“It still felt like a football game, and it was really tough and there’s the same kind of drive that you have to have, but [not] having fans in the background — even though it kind of turns into white noise while you’re playing — it’s way different,” Drenner said. 

Similarly, Marks-Bienen has also felt disappointed over the lack of spectators at his soccer games. “We’re still focused, obviously, have our heads in the game, so the adjustment hasn’t been huge but we’re definitely missing the support,” he said. 

As the season progresses, some sports are gradually gaining spectators at their games.

“We have a lot of talented athletes, that’s for sure, so I hope that people are trying to watch them online when that happens, and then as we can, get more and more people back on campus to watch games,” Mr. George said. 

Even with its unusual nature, Pfleger said that enjoying the season is important to her. “I feel like a goal this year is to have fun too,” she said. “Since it is a short season… still make it fun while working hard.”

Making the most of the season is also important to Coach Rathmann and the cross country team. “My main goal as a coach is that people enjoy being physically active and will want to do that for the rest of their life,” he said.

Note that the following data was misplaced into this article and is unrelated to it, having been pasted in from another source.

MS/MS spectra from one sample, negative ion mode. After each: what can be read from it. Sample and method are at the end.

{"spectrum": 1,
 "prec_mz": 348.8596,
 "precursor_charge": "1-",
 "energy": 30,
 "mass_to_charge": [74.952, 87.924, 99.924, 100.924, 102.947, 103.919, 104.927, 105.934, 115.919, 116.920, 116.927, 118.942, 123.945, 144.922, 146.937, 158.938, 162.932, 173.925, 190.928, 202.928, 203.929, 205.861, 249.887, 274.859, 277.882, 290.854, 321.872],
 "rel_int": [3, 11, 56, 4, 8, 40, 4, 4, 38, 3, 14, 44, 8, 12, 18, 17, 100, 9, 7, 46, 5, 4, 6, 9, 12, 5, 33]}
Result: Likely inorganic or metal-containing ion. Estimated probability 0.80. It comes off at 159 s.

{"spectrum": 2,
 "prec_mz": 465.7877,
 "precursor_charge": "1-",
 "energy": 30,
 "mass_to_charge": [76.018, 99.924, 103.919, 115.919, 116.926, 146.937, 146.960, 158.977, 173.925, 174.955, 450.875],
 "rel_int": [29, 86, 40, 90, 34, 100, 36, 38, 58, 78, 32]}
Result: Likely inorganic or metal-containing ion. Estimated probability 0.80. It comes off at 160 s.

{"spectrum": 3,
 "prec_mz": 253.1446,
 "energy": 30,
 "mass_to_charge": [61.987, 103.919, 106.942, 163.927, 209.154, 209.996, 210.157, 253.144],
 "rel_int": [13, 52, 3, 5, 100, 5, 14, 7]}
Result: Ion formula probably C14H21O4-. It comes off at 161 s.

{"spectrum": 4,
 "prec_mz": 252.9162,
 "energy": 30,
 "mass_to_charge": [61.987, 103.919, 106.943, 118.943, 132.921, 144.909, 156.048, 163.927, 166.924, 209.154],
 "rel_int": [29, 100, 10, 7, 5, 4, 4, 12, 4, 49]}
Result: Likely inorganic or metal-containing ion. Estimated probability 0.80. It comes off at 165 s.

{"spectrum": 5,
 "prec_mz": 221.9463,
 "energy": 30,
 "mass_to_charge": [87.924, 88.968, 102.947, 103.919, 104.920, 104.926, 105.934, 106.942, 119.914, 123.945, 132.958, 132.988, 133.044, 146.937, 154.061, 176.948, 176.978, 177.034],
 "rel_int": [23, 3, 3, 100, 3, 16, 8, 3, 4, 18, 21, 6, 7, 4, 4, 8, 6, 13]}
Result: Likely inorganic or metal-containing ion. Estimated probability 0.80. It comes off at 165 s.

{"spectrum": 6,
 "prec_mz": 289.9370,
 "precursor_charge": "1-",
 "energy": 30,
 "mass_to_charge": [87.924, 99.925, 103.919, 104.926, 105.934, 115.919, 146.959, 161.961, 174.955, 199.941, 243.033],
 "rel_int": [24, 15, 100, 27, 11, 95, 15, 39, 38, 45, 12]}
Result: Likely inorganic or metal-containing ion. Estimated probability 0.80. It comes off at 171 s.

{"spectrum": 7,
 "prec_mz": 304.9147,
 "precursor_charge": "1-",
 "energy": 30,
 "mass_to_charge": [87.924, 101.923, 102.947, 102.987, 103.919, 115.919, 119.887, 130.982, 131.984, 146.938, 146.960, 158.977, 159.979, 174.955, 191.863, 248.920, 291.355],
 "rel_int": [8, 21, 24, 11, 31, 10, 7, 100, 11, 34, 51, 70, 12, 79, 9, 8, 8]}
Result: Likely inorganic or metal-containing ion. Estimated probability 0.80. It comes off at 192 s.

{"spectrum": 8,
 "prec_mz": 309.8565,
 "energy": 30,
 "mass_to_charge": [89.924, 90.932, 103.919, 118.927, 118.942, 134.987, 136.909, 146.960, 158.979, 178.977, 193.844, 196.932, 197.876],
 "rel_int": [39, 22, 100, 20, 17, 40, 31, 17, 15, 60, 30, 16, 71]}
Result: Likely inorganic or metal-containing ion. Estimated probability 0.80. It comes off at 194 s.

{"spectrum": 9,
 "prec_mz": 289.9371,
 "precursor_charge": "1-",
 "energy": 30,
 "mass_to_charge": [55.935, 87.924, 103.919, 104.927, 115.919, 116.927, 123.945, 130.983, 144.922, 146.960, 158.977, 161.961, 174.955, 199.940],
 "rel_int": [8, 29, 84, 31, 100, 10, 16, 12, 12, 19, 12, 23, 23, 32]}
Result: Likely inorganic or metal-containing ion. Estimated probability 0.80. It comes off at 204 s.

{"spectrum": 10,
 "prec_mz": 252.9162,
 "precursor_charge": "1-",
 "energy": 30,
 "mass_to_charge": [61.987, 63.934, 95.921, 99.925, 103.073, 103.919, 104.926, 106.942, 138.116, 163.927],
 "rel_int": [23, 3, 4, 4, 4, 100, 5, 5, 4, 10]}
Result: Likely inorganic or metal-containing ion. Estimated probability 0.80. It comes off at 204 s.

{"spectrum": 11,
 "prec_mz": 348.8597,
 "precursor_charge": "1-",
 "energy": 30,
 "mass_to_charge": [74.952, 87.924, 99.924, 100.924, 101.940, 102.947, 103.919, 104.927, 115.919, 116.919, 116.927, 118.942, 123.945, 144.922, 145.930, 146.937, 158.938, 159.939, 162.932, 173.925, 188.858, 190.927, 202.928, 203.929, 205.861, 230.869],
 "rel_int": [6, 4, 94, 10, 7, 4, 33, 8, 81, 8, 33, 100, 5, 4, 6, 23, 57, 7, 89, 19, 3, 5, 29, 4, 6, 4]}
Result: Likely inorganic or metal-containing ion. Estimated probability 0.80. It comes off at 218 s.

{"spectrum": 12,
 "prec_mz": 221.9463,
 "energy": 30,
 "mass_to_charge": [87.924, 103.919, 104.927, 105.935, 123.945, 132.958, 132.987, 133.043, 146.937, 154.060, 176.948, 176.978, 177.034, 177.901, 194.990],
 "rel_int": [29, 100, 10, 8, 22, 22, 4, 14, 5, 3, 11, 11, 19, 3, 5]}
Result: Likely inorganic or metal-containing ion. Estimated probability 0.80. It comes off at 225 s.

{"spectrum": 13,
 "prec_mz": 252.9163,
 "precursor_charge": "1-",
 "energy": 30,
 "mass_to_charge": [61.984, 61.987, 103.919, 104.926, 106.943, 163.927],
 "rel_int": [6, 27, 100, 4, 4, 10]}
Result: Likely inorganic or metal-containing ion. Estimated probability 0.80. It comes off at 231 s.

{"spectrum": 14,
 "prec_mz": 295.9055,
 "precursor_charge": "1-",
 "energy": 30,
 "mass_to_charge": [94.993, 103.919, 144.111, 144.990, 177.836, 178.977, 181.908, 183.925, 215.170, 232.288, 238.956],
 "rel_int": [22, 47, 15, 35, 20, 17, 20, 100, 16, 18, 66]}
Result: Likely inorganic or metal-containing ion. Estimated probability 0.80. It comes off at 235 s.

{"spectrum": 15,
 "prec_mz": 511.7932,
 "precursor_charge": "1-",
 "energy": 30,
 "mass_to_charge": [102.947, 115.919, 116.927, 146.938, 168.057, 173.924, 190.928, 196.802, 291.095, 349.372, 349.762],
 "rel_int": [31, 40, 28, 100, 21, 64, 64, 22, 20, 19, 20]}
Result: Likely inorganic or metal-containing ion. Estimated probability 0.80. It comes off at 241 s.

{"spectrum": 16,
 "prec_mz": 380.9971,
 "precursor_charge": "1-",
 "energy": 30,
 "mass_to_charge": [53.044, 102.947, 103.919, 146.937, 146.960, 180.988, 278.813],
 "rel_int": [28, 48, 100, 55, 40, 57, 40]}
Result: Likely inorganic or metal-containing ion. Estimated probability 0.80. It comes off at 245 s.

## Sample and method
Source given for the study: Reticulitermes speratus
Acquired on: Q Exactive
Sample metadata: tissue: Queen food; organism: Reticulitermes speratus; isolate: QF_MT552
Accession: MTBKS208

For junior Erin McGinnis, this cross country season provides the opportunity to step away from the pressure of competition and refocus her mentality on enjoyment. 

“I’m not as worried about, you know, beating certain people, because I have no idea how much they’ve trained in the past winter, and so it’s not really a fair comparison,” McGinnis said. “It’s definitely a time for me to step back and just really focus on enjoying it for myself and really just having a good time, because that’s really in the end what matters.”

Cross country runners stretched on the field with Coach Rathmann. “It’s huge just to get out there and run around and to see your teammates,” he said on being able to have a season. (Alec Willard-Herr)

Cross country is planning on having four races throughout the season, with less competitors per race than a typical season would bring. According to Coach Rathmann, larger cross country invites typically have around 200-300 competitors, but are significantly smaller now.

“La Salle tends to do races with as many other teams as we can,” Scott-Lewis said. “As an extra COVID precaution, this year we’re doing a couple of dual meets… a lot less athletes are out there on the course.” 

One challenge Coach Rathmann has faced surrounding this shorter season is balancing chances to compete with opportunities to train. “You kind of sacrifice opportunities for 5Ks for extra training, to try to prepare for the best 5K you can at the end of the year,” he said.